Chaplin delivers a great central character for us to latch onto, with Trevelyan appearing to be somewhat of a modern woman and perhaps carrying the viewer’s opinions with her. Trevelyan smokes, a very unladylike thing to do for 1915 for fear, as the prim and proper Berwick say, of giving women “a reputation” (nudge nudge). Trevelyan also baulks at her superior’s terse attitude towards the volunteer nurses and breaks their Florence Nightingale-like code of nursing by abandoning her bed making duties, giving a wounded soldier a cigarette and chatting with him as a person.
Chaplin also provides some intrigue, with her indifferent attitude to the flirtatious surgeon Captain Miles Hesketh-Thorne (Alex Wyndham), dropping a ring off the ship bound for France (trust me not a spoiler) and delivering scathing remarks about her fellow volunteers and her superiors. Chaplin delivers a nuanced role which may leave people thinking she’s like an unreceptive and uninterested teenager or a knowledgeable but cynical individual.
Yet it is her scenes with Norris as Matron Carter that allows the nuanced performance to shine most brightly. Norris portrayal of Matron is superb, creating the persona of a strict enforcer of nursing regulations as well as being antagonistic towards the volunteer nurses, especially Trevelyan and Marshall. But it would be a mistake to see her sternness as her only character trait, as Norris gives Matron another more caring side towards her patients, which is shown to great effect in one instance for her clearly shell-shocked patient. Yet Norris’ and Chaplin’s acting is greatest when they are in the room together with no other main characters interfering. They lock horns in such a believable manner that makes you want to keep watching for what will be said next and by who.
However the standout performance for me is St Clair as the energetic and childlike Flora Marshall. She really does embody all the stereotypes of women, being ditzy and childlike in personality, even still calling her father “daddy”. Marshall represents sheltered womanhood, especially when one considers she is probably from an aristocratic, or at least rich, background as he has a cook as part of her household. While her stereotypical character may have annoyed me, she is played marvellously by St Clair. She gives Marshall an irrepressible optimism that is hard to not be infected by, even when faced with the sneers of her nursing superiors and the realities of field hospital life, something which is beautifully portrayed in a scene that I again would not wish to spoil.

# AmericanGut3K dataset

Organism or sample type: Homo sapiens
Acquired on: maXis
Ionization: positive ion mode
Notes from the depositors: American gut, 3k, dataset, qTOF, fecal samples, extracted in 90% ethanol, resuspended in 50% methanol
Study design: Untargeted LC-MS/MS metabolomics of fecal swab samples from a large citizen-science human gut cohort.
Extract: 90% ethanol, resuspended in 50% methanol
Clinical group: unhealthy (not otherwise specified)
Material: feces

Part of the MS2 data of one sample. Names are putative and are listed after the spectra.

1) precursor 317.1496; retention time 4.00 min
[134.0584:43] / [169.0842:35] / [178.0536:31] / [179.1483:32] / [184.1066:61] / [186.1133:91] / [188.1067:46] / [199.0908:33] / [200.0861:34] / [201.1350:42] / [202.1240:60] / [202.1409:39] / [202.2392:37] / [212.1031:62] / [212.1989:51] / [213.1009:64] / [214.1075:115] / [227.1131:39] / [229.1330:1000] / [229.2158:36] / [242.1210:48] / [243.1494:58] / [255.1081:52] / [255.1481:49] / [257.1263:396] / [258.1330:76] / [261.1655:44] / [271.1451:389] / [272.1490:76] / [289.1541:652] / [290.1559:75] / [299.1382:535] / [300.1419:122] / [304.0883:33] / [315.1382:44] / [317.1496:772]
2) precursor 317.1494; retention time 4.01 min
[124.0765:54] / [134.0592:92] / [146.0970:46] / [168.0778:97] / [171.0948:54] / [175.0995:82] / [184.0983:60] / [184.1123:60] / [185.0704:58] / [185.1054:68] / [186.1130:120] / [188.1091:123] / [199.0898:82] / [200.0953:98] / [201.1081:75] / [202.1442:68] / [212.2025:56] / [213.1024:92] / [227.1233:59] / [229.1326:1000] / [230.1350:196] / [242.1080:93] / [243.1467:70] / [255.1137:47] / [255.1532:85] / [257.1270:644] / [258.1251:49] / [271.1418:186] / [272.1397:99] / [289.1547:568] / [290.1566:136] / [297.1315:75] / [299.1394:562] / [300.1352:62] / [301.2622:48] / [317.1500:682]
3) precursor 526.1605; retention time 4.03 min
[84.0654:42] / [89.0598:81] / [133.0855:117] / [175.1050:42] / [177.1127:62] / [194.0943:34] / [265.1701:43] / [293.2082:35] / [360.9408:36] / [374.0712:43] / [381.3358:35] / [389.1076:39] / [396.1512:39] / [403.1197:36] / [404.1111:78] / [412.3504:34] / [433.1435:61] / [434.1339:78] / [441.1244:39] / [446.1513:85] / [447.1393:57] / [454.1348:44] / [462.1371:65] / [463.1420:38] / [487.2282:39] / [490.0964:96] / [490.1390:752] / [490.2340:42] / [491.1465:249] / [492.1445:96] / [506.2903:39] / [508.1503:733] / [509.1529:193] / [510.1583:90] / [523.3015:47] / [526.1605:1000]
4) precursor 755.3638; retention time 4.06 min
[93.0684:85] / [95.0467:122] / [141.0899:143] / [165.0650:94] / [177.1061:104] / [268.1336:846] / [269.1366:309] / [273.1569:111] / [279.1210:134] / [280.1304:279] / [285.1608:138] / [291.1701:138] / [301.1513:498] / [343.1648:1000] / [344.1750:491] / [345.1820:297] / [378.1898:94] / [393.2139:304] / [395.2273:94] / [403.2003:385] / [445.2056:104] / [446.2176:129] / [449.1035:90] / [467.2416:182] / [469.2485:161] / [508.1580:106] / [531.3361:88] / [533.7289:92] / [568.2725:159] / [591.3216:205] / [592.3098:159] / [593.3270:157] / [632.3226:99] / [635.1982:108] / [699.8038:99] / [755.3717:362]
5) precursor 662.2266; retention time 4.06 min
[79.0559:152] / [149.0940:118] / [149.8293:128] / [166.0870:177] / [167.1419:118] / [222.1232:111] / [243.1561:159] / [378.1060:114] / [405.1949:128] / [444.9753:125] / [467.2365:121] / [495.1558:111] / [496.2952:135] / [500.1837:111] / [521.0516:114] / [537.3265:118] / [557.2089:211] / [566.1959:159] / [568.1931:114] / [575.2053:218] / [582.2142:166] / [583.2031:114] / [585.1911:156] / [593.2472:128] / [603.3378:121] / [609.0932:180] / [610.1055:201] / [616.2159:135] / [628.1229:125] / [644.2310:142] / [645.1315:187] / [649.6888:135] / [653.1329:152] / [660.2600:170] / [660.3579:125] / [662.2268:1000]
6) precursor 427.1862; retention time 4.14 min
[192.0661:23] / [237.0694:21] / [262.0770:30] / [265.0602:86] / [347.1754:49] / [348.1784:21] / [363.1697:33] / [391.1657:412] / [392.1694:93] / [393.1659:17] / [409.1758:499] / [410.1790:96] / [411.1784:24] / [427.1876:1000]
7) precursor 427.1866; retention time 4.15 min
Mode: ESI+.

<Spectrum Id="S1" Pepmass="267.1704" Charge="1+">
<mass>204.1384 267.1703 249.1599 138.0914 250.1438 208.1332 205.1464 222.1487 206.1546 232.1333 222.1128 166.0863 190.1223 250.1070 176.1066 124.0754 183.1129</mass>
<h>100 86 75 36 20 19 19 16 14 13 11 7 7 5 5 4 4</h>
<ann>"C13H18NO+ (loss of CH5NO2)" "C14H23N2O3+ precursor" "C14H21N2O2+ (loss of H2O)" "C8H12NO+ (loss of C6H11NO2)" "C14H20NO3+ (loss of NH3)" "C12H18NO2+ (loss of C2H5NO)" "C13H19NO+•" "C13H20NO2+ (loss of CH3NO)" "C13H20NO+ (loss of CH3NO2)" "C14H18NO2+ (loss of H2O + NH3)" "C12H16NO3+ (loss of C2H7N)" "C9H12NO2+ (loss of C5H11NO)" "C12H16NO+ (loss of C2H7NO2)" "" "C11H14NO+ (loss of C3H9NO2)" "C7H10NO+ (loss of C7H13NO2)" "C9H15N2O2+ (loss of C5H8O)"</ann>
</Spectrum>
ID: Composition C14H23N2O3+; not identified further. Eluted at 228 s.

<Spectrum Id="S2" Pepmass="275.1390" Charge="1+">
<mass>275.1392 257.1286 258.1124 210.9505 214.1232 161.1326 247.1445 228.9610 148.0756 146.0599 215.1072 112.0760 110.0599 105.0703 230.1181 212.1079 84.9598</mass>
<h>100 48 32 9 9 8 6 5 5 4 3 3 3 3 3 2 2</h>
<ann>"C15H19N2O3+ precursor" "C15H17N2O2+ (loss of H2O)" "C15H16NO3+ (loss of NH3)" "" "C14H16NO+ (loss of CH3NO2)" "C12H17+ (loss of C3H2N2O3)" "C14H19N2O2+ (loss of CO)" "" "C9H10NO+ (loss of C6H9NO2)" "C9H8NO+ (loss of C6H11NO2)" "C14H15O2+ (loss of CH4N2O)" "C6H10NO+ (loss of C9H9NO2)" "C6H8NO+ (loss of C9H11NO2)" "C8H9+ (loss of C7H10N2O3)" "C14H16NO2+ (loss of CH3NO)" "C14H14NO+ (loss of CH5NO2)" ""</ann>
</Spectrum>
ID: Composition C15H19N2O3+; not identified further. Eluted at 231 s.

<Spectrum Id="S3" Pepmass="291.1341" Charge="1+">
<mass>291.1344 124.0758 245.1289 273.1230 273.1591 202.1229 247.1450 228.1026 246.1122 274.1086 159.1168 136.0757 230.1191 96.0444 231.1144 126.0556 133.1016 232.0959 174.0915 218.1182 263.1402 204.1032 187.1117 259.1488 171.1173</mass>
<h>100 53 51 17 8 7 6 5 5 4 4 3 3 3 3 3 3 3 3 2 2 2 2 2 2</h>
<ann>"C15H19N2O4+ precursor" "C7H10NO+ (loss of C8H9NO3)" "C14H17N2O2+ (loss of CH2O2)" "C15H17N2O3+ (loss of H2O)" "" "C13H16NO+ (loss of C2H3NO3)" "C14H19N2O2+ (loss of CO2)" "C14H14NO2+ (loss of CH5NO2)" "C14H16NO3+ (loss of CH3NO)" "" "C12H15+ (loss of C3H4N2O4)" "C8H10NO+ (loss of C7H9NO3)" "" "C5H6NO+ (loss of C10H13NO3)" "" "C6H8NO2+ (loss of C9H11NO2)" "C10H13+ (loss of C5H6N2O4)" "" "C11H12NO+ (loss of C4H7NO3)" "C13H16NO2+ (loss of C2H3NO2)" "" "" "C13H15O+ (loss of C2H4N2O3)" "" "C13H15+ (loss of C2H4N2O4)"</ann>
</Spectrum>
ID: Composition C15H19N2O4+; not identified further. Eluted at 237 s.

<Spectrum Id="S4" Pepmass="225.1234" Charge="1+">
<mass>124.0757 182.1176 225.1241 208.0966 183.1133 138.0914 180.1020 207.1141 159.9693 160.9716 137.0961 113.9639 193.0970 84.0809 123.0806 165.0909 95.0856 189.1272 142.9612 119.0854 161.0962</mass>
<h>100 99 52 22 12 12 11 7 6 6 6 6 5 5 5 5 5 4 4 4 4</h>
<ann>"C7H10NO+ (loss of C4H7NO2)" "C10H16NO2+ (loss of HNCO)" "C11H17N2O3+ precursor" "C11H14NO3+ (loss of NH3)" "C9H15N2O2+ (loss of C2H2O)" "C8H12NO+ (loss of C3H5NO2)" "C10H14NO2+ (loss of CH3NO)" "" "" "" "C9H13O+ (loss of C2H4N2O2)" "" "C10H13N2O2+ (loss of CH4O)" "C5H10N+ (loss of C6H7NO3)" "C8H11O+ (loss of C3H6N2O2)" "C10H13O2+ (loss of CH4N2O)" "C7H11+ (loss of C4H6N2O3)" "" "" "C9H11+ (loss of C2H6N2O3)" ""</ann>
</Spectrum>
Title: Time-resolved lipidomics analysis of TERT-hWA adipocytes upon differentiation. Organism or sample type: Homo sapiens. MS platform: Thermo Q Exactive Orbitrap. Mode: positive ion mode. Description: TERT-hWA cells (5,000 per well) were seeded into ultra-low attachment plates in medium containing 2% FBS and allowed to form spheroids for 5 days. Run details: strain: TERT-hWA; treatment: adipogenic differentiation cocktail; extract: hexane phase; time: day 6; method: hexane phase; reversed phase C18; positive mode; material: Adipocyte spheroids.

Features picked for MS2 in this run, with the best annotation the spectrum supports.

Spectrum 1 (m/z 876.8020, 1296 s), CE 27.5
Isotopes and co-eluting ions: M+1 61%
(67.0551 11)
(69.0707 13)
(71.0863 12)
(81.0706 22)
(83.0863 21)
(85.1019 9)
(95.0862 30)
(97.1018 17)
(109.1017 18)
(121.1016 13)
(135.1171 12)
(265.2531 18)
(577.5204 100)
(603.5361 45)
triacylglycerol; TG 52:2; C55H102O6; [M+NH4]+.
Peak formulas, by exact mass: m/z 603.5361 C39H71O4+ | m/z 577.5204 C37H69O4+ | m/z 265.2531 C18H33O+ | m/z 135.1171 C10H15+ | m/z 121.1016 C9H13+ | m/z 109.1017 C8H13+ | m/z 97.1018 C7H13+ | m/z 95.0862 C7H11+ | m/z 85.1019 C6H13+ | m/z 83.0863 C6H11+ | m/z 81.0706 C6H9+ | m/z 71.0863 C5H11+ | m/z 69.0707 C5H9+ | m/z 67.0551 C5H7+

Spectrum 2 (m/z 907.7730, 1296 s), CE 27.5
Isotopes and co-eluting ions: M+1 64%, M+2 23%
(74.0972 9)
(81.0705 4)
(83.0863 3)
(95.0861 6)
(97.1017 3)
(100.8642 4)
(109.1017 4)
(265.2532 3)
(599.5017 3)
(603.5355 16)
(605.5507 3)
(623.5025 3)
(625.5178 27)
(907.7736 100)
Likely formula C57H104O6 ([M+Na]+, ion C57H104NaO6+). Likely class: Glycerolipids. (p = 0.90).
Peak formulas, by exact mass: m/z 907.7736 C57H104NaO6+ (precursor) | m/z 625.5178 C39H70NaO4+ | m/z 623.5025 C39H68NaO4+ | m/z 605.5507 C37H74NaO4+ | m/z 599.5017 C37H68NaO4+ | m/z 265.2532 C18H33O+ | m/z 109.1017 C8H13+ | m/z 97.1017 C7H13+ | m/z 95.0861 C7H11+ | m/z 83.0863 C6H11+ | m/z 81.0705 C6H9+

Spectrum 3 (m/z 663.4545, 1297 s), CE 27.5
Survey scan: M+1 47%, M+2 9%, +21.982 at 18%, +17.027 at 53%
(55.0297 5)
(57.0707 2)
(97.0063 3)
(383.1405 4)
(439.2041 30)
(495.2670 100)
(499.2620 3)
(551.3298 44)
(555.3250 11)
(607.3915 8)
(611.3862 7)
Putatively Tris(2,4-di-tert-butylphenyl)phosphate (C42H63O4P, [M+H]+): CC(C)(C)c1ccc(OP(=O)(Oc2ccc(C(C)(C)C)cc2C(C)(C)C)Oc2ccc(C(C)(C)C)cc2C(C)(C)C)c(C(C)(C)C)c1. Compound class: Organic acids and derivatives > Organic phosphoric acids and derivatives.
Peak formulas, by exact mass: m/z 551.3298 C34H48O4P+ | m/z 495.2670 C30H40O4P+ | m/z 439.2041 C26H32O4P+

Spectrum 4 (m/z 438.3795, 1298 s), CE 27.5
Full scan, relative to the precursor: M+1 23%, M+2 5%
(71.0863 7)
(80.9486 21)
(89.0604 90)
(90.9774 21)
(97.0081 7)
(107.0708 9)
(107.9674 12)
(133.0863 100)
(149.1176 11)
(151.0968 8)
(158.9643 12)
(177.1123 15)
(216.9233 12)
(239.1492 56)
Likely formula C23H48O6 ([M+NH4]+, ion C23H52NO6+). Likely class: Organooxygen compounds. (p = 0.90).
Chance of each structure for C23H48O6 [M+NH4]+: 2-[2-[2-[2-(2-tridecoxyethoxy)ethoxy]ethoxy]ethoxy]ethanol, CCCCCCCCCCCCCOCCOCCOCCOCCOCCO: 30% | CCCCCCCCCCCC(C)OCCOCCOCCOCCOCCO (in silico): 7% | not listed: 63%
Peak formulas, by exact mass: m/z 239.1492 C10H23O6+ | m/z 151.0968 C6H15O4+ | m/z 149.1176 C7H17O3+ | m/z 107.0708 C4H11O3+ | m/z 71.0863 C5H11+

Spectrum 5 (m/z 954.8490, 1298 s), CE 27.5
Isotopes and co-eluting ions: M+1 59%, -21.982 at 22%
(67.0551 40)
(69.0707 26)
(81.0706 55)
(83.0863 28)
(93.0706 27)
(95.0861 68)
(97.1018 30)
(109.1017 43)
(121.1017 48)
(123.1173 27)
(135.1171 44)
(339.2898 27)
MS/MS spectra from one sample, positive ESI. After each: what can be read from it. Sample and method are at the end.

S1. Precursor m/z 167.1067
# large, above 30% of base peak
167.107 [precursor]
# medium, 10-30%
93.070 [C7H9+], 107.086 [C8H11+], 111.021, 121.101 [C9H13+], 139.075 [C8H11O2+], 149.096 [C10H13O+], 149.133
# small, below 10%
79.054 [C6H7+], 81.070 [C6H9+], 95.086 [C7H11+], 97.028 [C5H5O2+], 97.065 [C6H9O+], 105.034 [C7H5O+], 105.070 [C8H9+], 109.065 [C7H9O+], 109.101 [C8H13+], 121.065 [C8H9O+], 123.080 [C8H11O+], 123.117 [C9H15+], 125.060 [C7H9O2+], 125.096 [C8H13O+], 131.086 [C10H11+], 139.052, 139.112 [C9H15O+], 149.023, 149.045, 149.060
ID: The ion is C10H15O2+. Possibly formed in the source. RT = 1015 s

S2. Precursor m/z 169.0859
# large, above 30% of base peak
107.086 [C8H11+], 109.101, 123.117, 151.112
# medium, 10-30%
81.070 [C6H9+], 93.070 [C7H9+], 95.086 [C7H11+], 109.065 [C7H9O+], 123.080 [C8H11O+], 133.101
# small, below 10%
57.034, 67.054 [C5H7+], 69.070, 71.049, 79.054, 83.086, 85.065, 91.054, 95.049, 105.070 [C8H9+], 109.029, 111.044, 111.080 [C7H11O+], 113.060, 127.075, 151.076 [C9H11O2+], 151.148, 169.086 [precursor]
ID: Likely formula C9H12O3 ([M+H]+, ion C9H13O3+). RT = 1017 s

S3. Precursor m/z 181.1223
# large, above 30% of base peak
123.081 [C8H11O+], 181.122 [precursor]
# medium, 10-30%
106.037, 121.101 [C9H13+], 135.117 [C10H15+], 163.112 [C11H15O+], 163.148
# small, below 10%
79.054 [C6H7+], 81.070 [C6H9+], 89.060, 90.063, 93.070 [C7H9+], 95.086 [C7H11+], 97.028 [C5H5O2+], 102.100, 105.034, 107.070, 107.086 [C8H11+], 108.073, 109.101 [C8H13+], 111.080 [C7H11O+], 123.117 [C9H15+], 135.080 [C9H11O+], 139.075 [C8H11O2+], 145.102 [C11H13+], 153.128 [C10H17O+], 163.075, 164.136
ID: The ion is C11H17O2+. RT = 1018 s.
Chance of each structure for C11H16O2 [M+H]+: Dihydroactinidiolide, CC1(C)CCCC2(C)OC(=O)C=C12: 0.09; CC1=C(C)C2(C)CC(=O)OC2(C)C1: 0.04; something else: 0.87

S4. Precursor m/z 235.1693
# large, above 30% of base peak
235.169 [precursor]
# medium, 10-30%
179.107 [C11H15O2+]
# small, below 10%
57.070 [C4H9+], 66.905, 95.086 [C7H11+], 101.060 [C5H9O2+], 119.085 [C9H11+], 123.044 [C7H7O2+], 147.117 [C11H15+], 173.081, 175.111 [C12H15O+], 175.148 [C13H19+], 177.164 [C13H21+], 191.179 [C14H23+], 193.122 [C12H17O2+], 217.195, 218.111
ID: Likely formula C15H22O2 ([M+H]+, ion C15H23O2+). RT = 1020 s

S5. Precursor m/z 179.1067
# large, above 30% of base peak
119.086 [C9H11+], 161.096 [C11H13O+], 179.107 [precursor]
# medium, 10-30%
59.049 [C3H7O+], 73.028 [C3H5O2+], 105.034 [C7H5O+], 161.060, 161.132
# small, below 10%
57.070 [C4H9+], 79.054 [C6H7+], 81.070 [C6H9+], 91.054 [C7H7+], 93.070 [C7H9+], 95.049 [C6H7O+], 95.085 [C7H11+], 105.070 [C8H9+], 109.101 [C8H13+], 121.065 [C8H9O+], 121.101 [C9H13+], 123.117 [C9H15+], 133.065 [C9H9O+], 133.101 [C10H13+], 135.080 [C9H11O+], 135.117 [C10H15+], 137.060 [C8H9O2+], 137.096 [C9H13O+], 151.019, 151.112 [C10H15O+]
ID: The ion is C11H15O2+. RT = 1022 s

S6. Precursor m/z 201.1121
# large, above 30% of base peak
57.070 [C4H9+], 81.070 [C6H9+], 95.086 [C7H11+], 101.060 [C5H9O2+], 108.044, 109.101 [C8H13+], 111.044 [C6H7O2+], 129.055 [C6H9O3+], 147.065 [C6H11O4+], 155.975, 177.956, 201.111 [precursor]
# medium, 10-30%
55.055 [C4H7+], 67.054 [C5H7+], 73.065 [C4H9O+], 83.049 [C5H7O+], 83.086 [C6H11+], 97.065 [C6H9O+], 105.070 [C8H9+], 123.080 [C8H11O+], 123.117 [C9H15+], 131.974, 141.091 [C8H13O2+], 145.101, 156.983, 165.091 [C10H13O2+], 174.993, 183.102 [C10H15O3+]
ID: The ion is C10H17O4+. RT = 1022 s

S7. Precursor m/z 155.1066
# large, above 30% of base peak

I have deliberately missed out some important characters for if I reviewed them all I would have too long a review for it to be worth watching the programme, though suffice to say there are really interesting characters left out of this review, especially Sister Quayle.
The Crimson Field is different. I like different. It may be comparable to the BBC’s Call the Midwife, but I’ve never watched it (shock, horror, blasphemy, etc) so for me it’s new. It’s not got so much different in terms of form. Power struggles, relationships, realism and so on. They are all standard practice nowadays. But to show us a side of the First World War, the role of women in France, compared to the usual frontline stories of horror and how all was not quiet on the Western Front is a pleasant change in viewing terms. While I’ll admit that the fact all the volunteer nurses appear to be young and pretty, something which may drift slightly from reality, I do hope it keeps entertaining and begins to inform people that the First World War was not just men charging into their Valley of Death at the behest of their commanders. Women were also doing their bit. They served their country in order to save lives and make death as comfortable as possible, a fact somehow lost amongst the seemingly endless casualties list.
Thank you all for putting up with my absence and I promise I will get The Prince of Egypt review up soon… I hope. I want to get the DreamWorks review started so here’s hoping! But anyway I hoped you liked this review and, if I you like this review and if I find the rest of the series reviewable, I may try to keep this going as possible mini-reviews. Anyway please like, share, comment and follow me if you haven’t already and I’ll see you all next Wednesday!